The price of a barrel of oil plummeted from $76 in October 2018 to under $50 a month later. And the reasons for the price drop are the topic of conversations everywhere.
Is it because the Farmer’s Almanac is calling for mild winter months? Is a global economic slowdown in store for 2019? Or are we producing more? Or less?
Look at the rapid decline in the price of oil, which seemed to sneak up on us. But did it really?
Examining the long-term trend in oil prices, it’s very clear that the price of crude oil has been in a downward trend since early 2008.
The peak price was in June 2008 when it reached a bit more than $160/barrel – only to crater to about $56/barrel 18 months later. You remember 2008, right?
Sure, the price of oil clawed back into the $110 - $120 range at times, but over the past 20 years, pull-backs always seemed to happen.
In fact, since the summer of 2004, the price of oil has been below $100/barrel consistently, bottoming out at $36/barrel in January 2016 and trending upward since that point – although never breaching the $80/barrel threshold.
While this was good for consumers and transportation companies, plummeting prices forced the energy sector into an unusual departure for an otherwise robust stock market. One only needs to look at the performance of the Energy sector over the past decade to confirm this fact:
Of the 11 sectors in the S&P 500, the Energy sector was the worst performer over the past 10-years
Through November 30, 2018, the Energy sector lost about 24% for the 5-year period (the 3-year number is just in positive territory)
Through November 30, 2018, the Energy sector lost close to 10% for the 1-year period
Randomness in Markets?
The trapdoor opening on oil prices provides a good example of how randomness is inherent in all investment markets. As much as we would like to think that all investments progress in logical patterns and for justifiable reasons, that’s simply not true all the time. And there are no signals when trends will change or how sharply.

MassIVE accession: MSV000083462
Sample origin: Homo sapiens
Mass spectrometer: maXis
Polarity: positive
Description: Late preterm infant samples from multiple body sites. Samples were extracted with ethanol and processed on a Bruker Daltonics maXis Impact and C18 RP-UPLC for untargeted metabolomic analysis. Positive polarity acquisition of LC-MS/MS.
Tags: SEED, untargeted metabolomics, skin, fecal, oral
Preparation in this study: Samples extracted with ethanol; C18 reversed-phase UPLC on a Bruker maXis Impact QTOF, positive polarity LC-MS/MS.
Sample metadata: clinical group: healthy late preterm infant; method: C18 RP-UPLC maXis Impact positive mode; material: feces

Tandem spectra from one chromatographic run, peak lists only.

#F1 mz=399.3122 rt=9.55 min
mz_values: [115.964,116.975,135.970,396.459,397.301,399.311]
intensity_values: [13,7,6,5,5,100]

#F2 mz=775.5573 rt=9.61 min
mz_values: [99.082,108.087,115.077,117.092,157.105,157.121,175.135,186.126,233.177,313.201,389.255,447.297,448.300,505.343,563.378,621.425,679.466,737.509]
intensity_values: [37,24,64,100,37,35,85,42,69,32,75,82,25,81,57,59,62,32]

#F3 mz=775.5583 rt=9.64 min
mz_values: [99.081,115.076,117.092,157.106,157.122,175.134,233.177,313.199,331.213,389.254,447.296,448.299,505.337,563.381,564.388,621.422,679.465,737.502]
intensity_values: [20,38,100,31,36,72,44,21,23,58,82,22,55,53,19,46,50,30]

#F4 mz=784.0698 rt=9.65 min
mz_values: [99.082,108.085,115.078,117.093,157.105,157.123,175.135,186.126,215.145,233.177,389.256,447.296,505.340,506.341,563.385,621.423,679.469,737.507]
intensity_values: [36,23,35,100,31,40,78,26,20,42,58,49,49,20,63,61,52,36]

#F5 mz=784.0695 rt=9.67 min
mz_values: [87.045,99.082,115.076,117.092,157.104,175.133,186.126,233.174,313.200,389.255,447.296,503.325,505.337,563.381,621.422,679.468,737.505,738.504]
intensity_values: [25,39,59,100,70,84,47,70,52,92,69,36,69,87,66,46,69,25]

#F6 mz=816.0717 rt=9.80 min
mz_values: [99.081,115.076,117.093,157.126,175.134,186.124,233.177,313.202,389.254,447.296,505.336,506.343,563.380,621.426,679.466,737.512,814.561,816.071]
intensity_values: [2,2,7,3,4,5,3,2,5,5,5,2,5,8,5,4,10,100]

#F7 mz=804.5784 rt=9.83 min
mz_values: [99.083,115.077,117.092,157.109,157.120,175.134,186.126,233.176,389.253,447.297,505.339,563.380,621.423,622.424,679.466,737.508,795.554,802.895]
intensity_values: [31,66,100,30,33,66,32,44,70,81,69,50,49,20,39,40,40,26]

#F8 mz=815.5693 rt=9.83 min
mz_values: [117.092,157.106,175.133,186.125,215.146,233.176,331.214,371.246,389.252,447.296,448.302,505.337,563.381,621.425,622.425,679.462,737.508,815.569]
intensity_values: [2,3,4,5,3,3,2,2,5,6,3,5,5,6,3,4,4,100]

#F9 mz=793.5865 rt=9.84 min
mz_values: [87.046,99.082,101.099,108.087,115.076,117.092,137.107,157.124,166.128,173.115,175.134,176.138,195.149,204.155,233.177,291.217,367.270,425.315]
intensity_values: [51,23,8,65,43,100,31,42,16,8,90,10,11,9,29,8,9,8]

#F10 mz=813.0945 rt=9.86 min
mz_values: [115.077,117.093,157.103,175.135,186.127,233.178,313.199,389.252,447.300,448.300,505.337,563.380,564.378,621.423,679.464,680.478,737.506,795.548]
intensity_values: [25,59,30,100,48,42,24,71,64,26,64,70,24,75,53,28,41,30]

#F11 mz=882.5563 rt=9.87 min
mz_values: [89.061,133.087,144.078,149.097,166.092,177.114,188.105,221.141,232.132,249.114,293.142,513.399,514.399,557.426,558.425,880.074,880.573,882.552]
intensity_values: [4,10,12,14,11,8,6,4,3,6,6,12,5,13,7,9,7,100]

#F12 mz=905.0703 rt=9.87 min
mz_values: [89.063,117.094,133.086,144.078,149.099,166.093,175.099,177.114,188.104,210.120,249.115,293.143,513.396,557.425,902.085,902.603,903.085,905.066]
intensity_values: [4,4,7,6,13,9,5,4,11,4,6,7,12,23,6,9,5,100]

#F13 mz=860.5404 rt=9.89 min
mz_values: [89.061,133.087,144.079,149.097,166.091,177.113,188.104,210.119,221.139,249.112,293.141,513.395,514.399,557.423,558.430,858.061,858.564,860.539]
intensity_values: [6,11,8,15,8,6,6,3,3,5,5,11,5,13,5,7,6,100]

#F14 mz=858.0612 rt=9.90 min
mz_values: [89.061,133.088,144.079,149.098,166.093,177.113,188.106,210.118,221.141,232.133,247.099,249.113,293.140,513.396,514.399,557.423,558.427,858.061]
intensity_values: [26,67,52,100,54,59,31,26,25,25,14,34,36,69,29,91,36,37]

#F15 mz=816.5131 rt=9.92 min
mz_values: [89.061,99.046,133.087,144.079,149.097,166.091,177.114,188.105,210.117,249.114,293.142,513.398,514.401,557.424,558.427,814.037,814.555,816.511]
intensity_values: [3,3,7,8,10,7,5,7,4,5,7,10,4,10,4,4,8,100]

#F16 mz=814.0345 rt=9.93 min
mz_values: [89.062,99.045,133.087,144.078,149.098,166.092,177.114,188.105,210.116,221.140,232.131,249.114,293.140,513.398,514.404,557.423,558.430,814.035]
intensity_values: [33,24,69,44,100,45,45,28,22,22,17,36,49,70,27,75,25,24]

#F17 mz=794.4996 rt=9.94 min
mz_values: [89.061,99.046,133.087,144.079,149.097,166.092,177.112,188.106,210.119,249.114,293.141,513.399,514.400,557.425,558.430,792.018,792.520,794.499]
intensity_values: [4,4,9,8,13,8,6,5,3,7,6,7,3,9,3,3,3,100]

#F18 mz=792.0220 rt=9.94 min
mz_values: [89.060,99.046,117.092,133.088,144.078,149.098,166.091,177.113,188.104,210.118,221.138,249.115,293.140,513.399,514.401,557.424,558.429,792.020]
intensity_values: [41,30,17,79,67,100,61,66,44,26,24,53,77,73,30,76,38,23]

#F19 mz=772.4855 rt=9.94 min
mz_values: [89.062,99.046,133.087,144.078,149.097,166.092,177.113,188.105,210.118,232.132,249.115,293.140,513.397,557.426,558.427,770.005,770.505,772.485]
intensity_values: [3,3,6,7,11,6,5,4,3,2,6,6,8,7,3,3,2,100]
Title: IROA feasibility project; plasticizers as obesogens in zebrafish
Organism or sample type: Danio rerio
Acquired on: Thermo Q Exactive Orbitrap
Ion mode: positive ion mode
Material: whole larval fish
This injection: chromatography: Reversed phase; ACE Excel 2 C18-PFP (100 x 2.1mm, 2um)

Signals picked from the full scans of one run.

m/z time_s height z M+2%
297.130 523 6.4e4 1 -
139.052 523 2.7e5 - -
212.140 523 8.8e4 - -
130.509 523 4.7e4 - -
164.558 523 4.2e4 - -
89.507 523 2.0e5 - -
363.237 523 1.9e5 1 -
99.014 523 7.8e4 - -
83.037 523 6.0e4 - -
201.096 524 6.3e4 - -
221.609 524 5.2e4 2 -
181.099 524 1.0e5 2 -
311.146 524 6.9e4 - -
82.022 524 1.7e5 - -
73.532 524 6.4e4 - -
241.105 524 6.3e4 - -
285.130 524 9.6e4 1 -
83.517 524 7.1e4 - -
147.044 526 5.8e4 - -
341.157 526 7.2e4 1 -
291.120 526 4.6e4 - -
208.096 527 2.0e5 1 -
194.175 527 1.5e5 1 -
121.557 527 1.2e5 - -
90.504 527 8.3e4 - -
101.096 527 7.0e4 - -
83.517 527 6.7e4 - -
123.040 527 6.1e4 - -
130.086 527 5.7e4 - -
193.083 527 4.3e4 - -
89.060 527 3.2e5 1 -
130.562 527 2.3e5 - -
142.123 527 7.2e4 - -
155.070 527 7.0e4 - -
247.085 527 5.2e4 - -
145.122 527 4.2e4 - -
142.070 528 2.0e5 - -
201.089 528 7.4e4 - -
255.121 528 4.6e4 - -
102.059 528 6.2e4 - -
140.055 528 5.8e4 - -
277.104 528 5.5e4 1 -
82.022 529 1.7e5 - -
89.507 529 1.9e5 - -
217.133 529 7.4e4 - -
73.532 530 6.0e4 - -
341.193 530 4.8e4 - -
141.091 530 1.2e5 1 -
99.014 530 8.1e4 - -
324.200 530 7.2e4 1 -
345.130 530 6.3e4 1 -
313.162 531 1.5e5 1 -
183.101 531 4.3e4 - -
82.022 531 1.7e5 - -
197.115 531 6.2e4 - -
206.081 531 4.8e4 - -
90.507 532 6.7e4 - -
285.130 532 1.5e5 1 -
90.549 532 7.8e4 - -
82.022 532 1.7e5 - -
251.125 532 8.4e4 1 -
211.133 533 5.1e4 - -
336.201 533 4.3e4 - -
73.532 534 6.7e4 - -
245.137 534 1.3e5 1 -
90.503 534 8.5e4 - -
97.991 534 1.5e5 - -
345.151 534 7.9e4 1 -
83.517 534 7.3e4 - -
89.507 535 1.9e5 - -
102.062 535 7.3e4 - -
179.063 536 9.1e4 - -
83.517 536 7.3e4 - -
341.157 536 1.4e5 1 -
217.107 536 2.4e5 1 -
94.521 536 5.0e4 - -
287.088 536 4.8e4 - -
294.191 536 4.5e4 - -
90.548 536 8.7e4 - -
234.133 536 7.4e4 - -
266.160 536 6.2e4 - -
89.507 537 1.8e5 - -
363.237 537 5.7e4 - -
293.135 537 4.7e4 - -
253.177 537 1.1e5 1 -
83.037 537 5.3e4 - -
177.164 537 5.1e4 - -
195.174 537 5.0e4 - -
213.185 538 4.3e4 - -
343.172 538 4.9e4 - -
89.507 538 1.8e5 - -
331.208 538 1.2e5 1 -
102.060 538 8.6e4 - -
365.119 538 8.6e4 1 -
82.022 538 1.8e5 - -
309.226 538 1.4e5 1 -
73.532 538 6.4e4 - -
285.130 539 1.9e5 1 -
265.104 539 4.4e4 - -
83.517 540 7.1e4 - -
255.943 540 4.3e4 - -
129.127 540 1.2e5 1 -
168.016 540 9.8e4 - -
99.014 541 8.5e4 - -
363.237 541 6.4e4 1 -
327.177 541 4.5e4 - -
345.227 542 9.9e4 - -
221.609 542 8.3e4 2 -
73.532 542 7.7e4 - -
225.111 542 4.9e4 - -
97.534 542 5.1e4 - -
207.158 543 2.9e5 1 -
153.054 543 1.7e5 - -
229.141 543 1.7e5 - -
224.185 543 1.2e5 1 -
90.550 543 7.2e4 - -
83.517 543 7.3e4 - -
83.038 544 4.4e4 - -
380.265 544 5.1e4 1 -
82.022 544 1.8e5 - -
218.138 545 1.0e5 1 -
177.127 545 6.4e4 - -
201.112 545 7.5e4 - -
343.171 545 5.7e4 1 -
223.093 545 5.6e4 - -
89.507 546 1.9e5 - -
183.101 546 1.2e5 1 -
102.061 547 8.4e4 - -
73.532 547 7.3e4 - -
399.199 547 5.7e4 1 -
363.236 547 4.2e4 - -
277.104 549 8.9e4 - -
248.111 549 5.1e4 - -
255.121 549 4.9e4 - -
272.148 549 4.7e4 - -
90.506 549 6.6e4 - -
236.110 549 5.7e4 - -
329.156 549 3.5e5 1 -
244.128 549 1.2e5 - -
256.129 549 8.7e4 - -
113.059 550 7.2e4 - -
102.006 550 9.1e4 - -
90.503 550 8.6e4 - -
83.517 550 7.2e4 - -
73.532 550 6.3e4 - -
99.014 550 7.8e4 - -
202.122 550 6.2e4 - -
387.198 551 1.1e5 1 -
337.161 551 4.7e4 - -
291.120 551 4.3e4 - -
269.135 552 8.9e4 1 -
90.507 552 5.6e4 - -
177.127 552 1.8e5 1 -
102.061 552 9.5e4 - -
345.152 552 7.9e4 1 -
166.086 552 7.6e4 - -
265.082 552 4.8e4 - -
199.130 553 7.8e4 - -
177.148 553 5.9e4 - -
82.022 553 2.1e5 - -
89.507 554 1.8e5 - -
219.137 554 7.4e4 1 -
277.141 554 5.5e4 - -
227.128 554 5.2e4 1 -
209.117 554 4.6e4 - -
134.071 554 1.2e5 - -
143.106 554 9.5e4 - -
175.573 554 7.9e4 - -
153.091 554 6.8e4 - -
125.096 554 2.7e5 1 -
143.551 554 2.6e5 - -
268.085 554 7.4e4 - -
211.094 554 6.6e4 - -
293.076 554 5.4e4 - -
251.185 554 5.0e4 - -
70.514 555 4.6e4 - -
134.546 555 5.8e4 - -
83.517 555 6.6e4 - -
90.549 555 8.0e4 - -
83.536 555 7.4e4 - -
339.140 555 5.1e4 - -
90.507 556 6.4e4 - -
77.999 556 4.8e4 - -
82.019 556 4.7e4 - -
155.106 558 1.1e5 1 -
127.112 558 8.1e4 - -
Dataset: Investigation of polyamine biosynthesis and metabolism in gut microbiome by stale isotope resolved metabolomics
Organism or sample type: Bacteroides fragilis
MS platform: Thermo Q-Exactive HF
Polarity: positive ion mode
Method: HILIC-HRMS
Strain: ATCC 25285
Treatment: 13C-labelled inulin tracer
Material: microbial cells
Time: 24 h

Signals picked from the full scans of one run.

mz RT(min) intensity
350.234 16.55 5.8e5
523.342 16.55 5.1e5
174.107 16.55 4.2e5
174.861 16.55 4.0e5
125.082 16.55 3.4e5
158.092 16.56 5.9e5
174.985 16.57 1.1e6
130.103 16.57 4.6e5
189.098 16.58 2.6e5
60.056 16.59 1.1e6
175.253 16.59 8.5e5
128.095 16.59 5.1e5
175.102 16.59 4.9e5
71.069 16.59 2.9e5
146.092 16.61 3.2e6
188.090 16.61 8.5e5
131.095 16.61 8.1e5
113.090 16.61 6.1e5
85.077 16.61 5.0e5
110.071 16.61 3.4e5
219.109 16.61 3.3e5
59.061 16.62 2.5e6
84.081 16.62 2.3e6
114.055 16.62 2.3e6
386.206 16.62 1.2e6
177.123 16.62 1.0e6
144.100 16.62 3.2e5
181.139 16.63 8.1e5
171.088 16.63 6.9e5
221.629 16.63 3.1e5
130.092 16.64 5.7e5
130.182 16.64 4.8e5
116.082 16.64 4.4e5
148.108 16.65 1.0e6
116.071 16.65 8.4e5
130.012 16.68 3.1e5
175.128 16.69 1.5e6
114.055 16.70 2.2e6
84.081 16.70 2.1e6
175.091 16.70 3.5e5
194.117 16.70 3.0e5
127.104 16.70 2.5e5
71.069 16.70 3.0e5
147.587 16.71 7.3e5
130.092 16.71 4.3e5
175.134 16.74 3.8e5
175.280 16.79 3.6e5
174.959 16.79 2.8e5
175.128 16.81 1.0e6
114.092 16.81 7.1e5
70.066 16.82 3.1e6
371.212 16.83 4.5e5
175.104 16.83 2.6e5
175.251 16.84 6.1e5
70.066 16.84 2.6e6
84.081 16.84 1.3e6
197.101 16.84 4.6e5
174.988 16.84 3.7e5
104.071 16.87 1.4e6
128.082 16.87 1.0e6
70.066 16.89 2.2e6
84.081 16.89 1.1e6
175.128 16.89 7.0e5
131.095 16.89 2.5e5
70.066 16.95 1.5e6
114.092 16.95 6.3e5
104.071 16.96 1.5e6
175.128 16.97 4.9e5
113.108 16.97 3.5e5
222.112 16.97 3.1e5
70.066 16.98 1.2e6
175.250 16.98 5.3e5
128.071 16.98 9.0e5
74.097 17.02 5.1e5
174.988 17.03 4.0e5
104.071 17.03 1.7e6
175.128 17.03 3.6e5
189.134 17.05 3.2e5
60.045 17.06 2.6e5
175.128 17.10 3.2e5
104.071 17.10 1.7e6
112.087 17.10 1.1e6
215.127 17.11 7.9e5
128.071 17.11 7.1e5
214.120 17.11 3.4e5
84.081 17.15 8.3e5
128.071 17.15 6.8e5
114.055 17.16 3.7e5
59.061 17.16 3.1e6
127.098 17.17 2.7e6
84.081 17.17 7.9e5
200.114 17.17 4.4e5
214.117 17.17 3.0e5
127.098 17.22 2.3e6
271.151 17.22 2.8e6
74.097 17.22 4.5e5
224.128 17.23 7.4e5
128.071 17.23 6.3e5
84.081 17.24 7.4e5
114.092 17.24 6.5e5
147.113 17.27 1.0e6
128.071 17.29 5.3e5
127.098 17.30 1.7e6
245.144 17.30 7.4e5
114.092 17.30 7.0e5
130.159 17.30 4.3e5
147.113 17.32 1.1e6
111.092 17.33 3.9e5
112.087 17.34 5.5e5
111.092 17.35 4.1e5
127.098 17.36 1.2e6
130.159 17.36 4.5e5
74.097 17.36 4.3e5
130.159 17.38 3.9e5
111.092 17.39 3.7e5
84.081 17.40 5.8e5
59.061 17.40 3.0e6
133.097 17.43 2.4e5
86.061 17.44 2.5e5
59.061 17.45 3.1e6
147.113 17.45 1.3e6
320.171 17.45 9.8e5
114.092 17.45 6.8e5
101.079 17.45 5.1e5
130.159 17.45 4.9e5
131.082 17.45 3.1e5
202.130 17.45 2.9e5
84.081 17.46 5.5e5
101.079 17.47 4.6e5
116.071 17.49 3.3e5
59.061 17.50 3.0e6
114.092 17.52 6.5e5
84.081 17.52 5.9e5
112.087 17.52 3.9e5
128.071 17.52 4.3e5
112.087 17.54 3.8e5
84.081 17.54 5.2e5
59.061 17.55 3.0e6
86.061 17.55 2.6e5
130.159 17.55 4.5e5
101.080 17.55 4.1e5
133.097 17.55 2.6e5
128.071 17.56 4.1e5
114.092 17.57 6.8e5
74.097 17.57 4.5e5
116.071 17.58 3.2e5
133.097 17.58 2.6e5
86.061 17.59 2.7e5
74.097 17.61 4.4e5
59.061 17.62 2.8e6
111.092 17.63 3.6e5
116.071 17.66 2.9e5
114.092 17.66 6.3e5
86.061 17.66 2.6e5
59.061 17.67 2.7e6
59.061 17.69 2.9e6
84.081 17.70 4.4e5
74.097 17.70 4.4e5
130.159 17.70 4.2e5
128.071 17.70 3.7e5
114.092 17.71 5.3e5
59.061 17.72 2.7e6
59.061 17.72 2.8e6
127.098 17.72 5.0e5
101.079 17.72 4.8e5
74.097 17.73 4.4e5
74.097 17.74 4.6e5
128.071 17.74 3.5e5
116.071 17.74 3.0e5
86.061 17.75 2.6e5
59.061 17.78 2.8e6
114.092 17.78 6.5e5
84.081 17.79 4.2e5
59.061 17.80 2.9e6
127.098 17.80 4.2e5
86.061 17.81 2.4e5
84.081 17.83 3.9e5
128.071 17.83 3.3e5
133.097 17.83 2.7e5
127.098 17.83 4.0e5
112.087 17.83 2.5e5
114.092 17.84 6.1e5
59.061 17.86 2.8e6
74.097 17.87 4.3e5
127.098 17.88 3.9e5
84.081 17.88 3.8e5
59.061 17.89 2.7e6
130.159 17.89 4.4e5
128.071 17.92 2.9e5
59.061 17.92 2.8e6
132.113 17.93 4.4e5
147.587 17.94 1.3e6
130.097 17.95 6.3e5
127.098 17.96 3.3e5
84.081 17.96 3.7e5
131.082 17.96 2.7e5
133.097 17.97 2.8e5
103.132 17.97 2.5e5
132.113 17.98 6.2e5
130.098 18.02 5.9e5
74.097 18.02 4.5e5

As scholar Nassim Taleb writes in his book Antifragile: Things That Gain from Disorder, sometimes complacency and the appearance of steadiness form the impetus for swift market change. “Absence of fluctuations in the market causes hidden risks to accumulate with impunity.” Taleb writes. “The longer one goes without a market trauma, the worse the damage when the commotion occurs. Our minds are in the business of turning history into something smooth and linear, which makes us underestimate randomness. But when we see it, we fear it and overreact.”
Is an overreaction driving the oil price below $50 per barrel in 2018?
Remember this: It’s hard to say what the right price is for a commodity like oil and thus when the price is too high or too low.
Regardless, when a trend is changing, don’t expect to see a signal. Any forecasts you see about oil prices will almost surely be inaccurate. A fact of market life is to expect randomness. Little-understood or appreciated market influences propel changes in direction.
Oil Prices & Market Sentiments
Now that oil has everyone’s attention, it likely won’t be what causes the next sharp change in up or down market sentiment. But that doesn’t mean the price of oil won’t continue to be on investors’ radar.
This is not to insinuate that you should prepare for a market correction in 2019. Certainly, the U.S. economy continues to post impressive growth relative to the rest of the developed world. And there are many factors showing positive trends. Plus, by most measures, the U.S. stock market is not expensive.
We simply cannot predict which of these influences – or something else – will lead to a major market trend.
Article written by Natalie Banta, Associate Professor in Law, Drake University
RSW Publishing has an agreement to republish this author’s content.
This article was originally published on The Conversation.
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